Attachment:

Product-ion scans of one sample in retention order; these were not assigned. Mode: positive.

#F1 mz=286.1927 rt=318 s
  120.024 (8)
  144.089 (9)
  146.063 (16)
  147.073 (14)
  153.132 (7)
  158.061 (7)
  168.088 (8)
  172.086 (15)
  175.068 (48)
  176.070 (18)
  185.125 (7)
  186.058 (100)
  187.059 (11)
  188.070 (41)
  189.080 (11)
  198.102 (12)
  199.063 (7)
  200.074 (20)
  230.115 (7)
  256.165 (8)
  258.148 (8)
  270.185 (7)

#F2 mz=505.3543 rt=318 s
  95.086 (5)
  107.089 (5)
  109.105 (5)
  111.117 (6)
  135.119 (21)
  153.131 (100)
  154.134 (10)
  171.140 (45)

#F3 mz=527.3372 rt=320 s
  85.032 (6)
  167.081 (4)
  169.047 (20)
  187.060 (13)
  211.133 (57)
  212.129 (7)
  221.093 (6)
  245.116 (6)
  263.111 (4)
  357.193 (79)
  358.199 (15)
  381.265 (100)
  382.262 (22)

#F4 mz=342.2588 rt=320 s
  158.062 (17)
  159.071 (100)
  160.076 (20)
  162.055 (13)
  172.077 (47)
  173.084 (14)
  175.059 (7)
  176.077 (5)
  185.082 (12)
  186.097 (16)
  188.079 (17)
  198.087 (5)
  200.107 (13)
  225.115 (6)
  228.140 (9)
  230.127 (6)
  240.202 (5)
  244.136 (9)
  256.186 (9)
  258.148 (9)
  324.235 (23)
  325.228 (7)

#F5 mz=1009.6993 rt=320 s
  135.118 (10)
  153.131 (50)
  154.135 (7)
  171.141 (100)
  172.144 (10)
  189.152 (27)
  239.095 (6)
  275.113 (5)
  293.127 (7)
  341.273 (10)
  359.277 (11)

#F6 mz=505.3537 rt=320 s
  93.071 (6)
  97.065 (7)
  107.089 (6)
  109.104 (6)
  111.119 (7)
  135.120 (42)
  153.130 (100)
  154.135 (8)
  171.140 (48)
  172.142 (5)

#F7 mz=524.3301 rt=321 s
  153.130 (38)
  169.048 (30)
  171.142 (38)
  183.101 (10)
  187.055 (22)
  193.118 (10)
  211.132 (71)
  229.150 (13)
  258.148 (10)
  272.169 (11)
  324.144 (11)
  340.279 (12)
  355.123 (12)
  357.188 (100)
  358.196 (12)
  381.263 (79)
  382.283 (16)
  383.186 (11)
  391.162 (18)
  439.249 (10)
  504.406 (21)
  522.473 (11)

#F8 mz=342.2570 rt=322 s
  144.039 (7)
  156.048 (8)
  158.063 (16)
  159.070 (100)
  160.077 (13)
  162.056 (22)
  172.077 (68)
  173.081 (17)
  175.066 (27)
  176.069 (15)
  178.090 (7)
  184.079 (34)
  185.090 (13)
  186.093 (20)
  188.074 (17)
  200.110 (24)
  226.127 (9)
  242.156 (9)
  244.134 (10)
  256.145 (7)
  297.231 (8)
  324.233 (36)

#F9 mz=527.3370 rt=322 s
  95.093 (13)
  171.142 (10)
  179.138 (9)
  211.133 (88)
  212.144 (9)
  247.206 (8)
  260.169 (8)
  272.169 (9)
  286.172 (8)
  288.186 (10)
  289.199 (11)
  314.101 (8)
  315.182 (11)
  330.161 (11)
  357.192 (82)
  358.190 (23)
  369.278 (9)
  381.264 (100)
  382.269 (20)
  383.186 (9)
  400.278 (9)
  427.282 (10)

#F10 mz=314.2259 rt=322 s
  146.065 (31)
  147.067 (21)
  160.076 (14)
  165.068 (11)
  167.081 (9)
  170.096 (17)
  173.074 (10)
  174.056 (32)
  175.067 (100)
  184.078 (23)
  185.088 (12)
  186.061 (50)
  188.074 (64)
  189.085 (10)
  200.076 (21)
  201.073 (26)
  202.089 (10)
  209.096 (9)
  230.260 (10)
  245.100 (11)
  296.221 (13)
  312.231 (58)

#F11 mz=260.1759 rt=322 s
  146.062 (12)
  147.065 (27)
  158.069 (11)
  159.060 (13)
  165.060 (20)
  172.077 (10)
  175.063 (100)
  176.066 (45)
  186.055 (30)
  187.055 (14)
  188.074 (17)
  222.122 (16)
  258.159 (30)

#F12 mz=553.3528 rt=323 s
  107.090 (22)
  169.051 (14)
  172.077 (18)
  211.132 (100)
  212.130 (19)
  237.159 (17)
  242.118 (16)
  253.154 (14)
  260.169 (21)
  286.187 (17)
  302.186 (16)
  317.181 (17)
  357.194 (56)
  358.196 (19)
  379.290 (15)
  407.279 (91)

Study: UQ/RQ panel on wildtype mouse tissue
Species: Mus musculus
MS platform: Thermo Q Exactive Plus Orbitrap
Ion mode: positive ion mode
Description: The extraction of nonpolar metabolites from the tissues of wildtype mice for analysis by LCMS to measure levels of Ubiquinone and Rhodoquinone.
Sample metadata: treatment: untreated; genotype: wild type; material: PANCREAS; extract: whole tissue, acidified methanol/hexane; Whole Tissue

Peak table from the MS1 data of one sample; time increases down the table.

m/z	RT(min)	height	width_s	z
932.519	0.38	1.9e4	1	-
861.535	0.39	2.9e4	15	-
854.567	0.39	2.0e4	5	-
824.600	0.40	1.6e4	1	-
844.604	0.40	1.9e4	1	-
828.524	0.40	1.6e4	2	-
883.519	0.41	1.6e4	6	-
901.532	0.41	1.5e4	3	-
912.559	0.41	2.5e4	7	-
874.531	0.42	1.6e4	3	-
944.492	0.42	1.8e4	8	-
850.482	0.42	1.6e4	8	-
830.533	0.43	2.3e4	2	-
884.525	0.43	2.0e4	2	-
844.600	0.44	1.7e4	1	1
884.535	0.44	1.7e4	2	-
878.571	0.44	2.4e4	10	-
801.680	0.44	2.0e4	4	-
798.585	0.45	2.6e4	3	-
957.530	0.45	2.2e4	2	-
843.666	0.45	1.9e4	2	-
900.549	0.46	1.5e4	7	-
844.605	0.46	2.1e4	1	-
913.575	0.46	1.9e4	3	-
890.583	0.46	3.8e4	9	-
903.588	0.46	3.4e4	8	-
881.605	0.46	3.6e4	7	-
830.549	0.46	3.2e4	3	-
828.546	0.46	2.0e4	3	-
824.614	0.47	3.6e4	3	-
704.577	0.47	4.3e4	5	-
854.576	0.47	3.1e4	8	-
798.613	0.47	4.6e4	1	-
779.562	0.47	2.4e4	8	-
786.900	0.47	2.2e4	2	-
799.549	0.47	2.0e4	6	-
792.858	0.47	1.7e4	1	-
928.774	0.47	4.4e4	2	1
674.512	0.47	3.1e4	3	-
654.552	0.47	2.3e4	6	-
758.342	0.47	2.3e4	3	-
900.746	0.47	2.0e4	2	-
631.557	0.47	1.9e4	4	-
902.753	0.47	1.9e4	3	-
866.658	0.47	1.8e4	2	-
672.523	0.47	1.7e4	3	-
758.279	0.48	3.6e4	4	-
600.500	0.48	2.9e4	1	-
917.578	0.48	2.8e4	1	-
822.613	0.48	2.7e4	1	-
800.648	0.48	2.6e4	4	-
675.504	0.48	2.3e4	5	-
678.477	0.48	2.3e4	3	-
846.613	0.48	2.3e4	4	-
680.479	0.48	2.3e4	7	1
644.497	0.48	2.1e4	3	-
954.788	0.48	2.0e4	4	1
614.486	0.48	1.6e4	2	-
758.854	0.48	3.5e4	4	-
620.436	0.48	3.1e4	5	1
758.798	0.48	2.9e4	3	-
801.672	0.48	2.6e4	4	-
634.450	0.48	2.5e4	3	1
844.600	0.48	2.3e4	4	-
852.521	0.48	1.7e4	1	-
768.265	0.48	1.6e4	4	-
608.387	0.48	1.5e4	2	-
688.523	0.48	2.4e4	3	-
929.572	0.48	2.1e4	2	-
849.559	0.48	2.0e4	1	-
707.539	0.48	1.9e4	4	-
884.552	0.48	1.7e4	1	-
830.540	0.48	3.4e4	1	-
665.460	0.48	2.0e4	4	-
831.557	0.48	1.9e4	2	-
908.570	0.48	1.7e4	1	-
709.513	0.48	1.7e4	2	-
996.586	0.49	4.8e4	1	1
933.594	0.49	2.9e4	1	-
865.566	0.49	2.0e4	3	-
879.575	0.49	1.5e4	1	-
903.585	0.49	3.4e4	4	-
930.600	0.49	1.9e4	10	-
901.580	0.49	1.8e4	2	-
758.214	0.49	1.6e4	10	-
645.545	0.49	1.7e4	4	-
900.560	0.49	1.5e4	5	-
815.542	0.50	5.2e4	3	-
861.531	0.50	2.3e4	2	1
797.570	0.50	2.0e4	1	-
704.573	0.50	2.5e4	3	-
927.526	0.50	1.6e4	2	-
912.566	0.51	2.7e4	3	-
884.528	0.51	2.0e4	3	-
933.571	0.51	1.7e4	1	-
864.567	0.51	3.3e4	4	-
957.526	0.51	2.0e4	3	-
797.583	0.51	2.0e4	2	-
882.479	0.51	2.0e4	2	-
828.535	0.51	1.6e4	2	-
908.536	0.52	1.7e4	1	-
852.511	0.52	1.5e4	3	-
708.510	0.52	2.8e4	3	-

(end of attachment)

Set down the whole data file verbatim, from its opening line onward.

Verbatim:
Product-ion scans of one sample in retention order; these were not assigned. Mode: positive.

#F1 mz=286.1927 rt=318 s
  120.024 (8)
  144.089 (9)
  146.063 (16)
  147.073 (14)
  153.132 (7)
  158.061 (7)
  168.088 (8)
  172.086 (15)
  175.068 (48)
  176.070 (18)
  185.125 (7)
  186.058 (100)
  187.059 (11)
  188.070 (41)
  189.080 (11)
  198.102 (12)
  199.063 (7)
  200.074 (20)
  230.115 (7)
  256.165 (8)
  258.148 (8)
  270.185 (7)

#F2 mz=505.3543 rt=318 s
  95.086 (5)
  107.089 (5)
  109.105 (5)
  111.117 (6)
  135.119 (21)
  153.131 (100)
  154.134 (10)
  171.140 (45)

#F3 mz=527.3372 rt=320 s
  85.032 (6)
  167.081 (4)
  169.047 (20)
  187.060 (13)
  211.133 (57)
  212.129 (7)
  221.093 (6)
  245.116 (6)
  263.111 (4)
  357.193 (79)
  358.199 (15)
  381.265 (100)
  382.262 (22)

#F4 mz=342.2588 rt=320 s
  158.062 (17)
  159.071 (100)
  160.076 (20)
  162.055 (13)
  172.077 (47)
  173.084 (14)
  175.059 (7)
  176.077 (5)
  185.082 (12)
  186.097 (16)
  188.079 (17)
  198.087 (5)
  200.107 (13)
  225.115 (6)
  228.140 (9)
  230.127 (6)
  240.202 (5)
  244.136 (9)
  256.186 (9)
  258.148 (9)
  324.235 (23)
  325.228 (7)

#F5 mz=1009.6993 rt=320 s
  135.118 (10)
  153.131 (50)
  154.135 (7)
  171.141 (100)
  172.144 (10)
  189.152 (27)
  239.095 (6)
  275.113 (5)
  293.127 (7)
  341.273 (10)
  359.277 (11)

#F6 mz=505.3537 rt=320 s
  93.071 (6)
  97.065 (7)
  107.089 (6)
  109.104 (6)
  111.119 (7)
  135.120 (42)
  153.130 (100)
  154.135 (8)
  171.140 (48)
  172.142 (5)

#F7 mz=524.3301 rt=321 s
  153.130 (38)
  169.048 (30)
  171.142 (38)
  183.101 (10)
  187.055 (22)
  193.118 (10)
  211.132 (71)
  229.150 (13)
  258.148 (10)
  272.169 (11)
  324.144 (11)
  340.279 (12)
  355.123 (12)
  357.188 (100)
  358.196 (12)
  381.263 (79)
  382.283 (16)
  383.186 (11)
  391.162 (18)
  439.249 (10)
  504.406 (21)
  522.473 (11)

#F8 mz=342.2570 rt=322 s
  144.039 (7)
  156.048 (8)
  158.063 (16)
  159.070 (100)
  160.077 (13)
  162.056 (22)
  172.077 (68)
  173.081 (17)
  175.066 (27)
  176.069 (15)
  178.090 (7)
  184.079 (34)
  185.090 (13)
  186.093 (20)
  188.074 (17)
  200.110 (24)
  226.127 (9)
  242.156 (9)
  244.134 (10)
  256.145 (7)
  297.231 (8)
  324.233 (36)

#F9 mz=527.3370 rt=322 s
  95.093 (13)
  171.142 (10)
  179.138 (9)
  211.133 (88)
  212.144 (9)
  247.206 (8)
  260.169 (8)
  272.169 (9)
  286.172 (8)
  288.186 (10)
  289.199 (11)
  314.101 (8)
  315.182 (11)
  330.161 (11)
  357.192 (82)
  358.190 (23)
  369.278 (9)
  381.264 (100)
  382.269 (20)
  383.186 (9)
  400.278 (9)
  427.282 (10)

#F10 mz=314.2259 rt=322 s
  146.065 (31)
  147.067 (21)
  160.076 (14)
  165.068 (11)
  167.081 (9)
  170.096 (17)
  173.074 (10)
  174.056 (32)
  175.067 (100)
  184.078 (23)
  185.088 (12)
  186.061 (50)
  188.074 (64)
  189.085 (10)
  200.076 (21)
  201.073 (26)
  202.089 (10)
  209.096 (9)
  230.260 (10)
  245.100 (11)
  296.221 (13)
  312.231 (58)

#F11 mz=260.1759 rt=322 s
  146.062 (12)
  147.065 (27)
  158.069 (11)
  159.060 (13)
  165.060 (20)
  172.077 (10)
  175.063 (100)
  176.066 (45)
  186.055 (30)
  187.055 (14)
  188.074 (17)
  222.122 (16)
  258.159 (30)

#F12 mz=553.3528 rt=323 s
  107.090 (22)
  169.051 (14)
  172.077 (18)
  211.132 (100)
  212.130 (19)
  237.159 (17)
  242.118 (16)
  253.154 (14)
  260.169 (21)
  286.187 (17)
  302.186 (16)
  317.181 (17)
  357.194 (56)
  358.196 (19)
  379.290 (15)
  407.279 (91)

Study: UQ/RQ panel on wildtype mouse tissue
Species: Mus musculus
MS platform: Thermo Q Exactive Plus Orbitrap
Ion mode: positive ion mode
Description: The extraction of nonpolar metabolites from the tissues of wildtype mice for analysis by LCMS to measure levels of Ubiquinone and Rhodoquinone.
Sample metadata: treatment: untreated; genotype: wild type; material: PANCREAS; extract: whole tissue, acidified methanol/hexane; Whole Tissue

Peak table from the MS1 data of one sample; time increases down the table.

m/z	RT(min)	height	width_s	z
932.519	0.38	1.9e4	1	-
861.535	0.39	2.9e4	15	-
854.567	0.39	2.0e4	5	-
824.600	0.40	1.6e4	1	-
844.604	0.40	1.9e4	1	-
828.524	0.40	1.6e4	2	-
883.519	0.41	1.6e4	6	-
901.532	0.41	1.5e4	3	-
912.559	0.41	2.5e4	7	-
874.531	0.42	1.6e4	3	-
944.492	0.42	1.8e4	8	-
850.482	0.42	1.6e4	8	-
830.533	0.43	2.3e4	2	-
884.525	0.43	2.0e4	2	-
844.600	0.44	1.7e4	1	1
884.535	0.44	1.7e4	2	-
878.571	0.44	2.4e4	10	-
801.680	0.44	2.0e4	4	-
798.585	0.45	2.6e4	3	-
957.530	0.45	2.2e4	2	-
843.666	0.45	1.9e4	2	-
900.549	0.46	1.5e4	7	-
844.605	0.46	2.1e4	1	-
913.575	0.46	1.9e4	3	-
890.583	0.46	3.8e4	9	-
903.588	0.46	3.4e4	8	-
881.605	0.46	3.6e4	7	-
830.549	0.46	3.2e4	3	-
828.546	0.46	2.0e4	3	-
824.614	0.47	3.6e4	3	-
704.577	0.47	4.3e4	5	-
854.576	0.47	3.1e4	8	-
798.613	0.47	4.6e4	1	-
779.562	0.47	2.4e4	8	-
786.900	0.47	2.2e4	2	-
799.549	0.47	2.0e4	6	-
792.858	0.47	1.7e4	1	-
928.774	0.47	4.4e4	2	1
674.512	0.47	3.1e4	3	-
654.552	0.47	2.3e4	6	-
758.342	0.47	2.3e4	3	-
900.746	0.47	2.0e4	2	-
631.557	0.47	1.9e4	4	-
902.753	0.47	1.9e4	3	-
866.658	0.47	1.8e4	2	-
672.523	0.47	1.7e4	3	-
758.279	0.48	3.6e4	4	-
600.500	0.48	2.9e4	1	-
917.578	0.48	2.8e4	1	-
822.613	0.48	2.7e4	1	-
800.648	0.48	2.6e4	4	-
675.504	0.48	2.3e4	5	-
678.477	0.48	2.3e4	3	-
846.613	0.48	2.3e4	4	-
680.479	0.48	2.3e4	7	1
644.497	0.48	2.1e4	3	-
954.788	0.48	2.0e4	4	1
614.486	0.48	1.6e4	2	-
758.854	0.48	3.5e4	4	-
620.436	0.48	3.1e4	5	1
758.798	0.48	2.9e4	3	-
801.672	0.48	2.6e4	4	-
634.450	0.48	2.5e4	3	1
844.600	0.48	2.3e4	4	-
852.521	0.48	1.7e4	1	-
768.265	0.48	1.6e4	4	-
608.387	0.48	1.5e4	2	-
688.523	0.48	2.4e4	3	-
929.572	0.48	2.1e4	2	-
849.559	0.48	2.0e4	1	-
707.539	0.48	1.9e4	4	-
884.552	0.48	1.7e4	1	-
830.540	0.48	3.4e4	1	-
665.460	0.48	2.0e4	4	-
831.557	0.48	1.9e4	2	-
908.570	0.48	1.7e4	1	-
709.513	0.48	1.7e4	2	-
996.586	0.49	4.8e4	1	1
933.594	0.49	2.9e4	1	-
865.566	0.49	2.0e4	3	-
879.575	0.49	1.5e4	1	-
903.585	0.49	3.4e4	4	-
930.600	0.49	1.9e4	10	-
901.580	0.49	1.8e4	2	-
758.214	0.49	1.6e4	10	-
645.545	0.49	1.7e4	4	-
900.560	0.49	1.5e4	5	-
815.542	0.50	5.2e4	3	-
861.531	0.50	2.3e4	2	1
797.570	0.50	2.0e4	1	-
704.573	0.50	2.5e4	3	-
927.526	0.50	1.6e4	2	-
912.566	0.51	2.7e4	3	-
884.528	0.51	2.0e4	3	-
933.571	0.51	1.7e4	1	-
864.567	0.51	3.3e4	4	-
957.526	0.51	2.0e4	3	-
797.583	0.51	2.0e4	2	-
882.479	0.51	2.0e4	2	-
828.535	0.51	1.6e4	2	-
908.536	0.52	1.7e4	1	-
852.511	0.52	1.5e4	3	-
708.510	0.52	2.8e4	3	-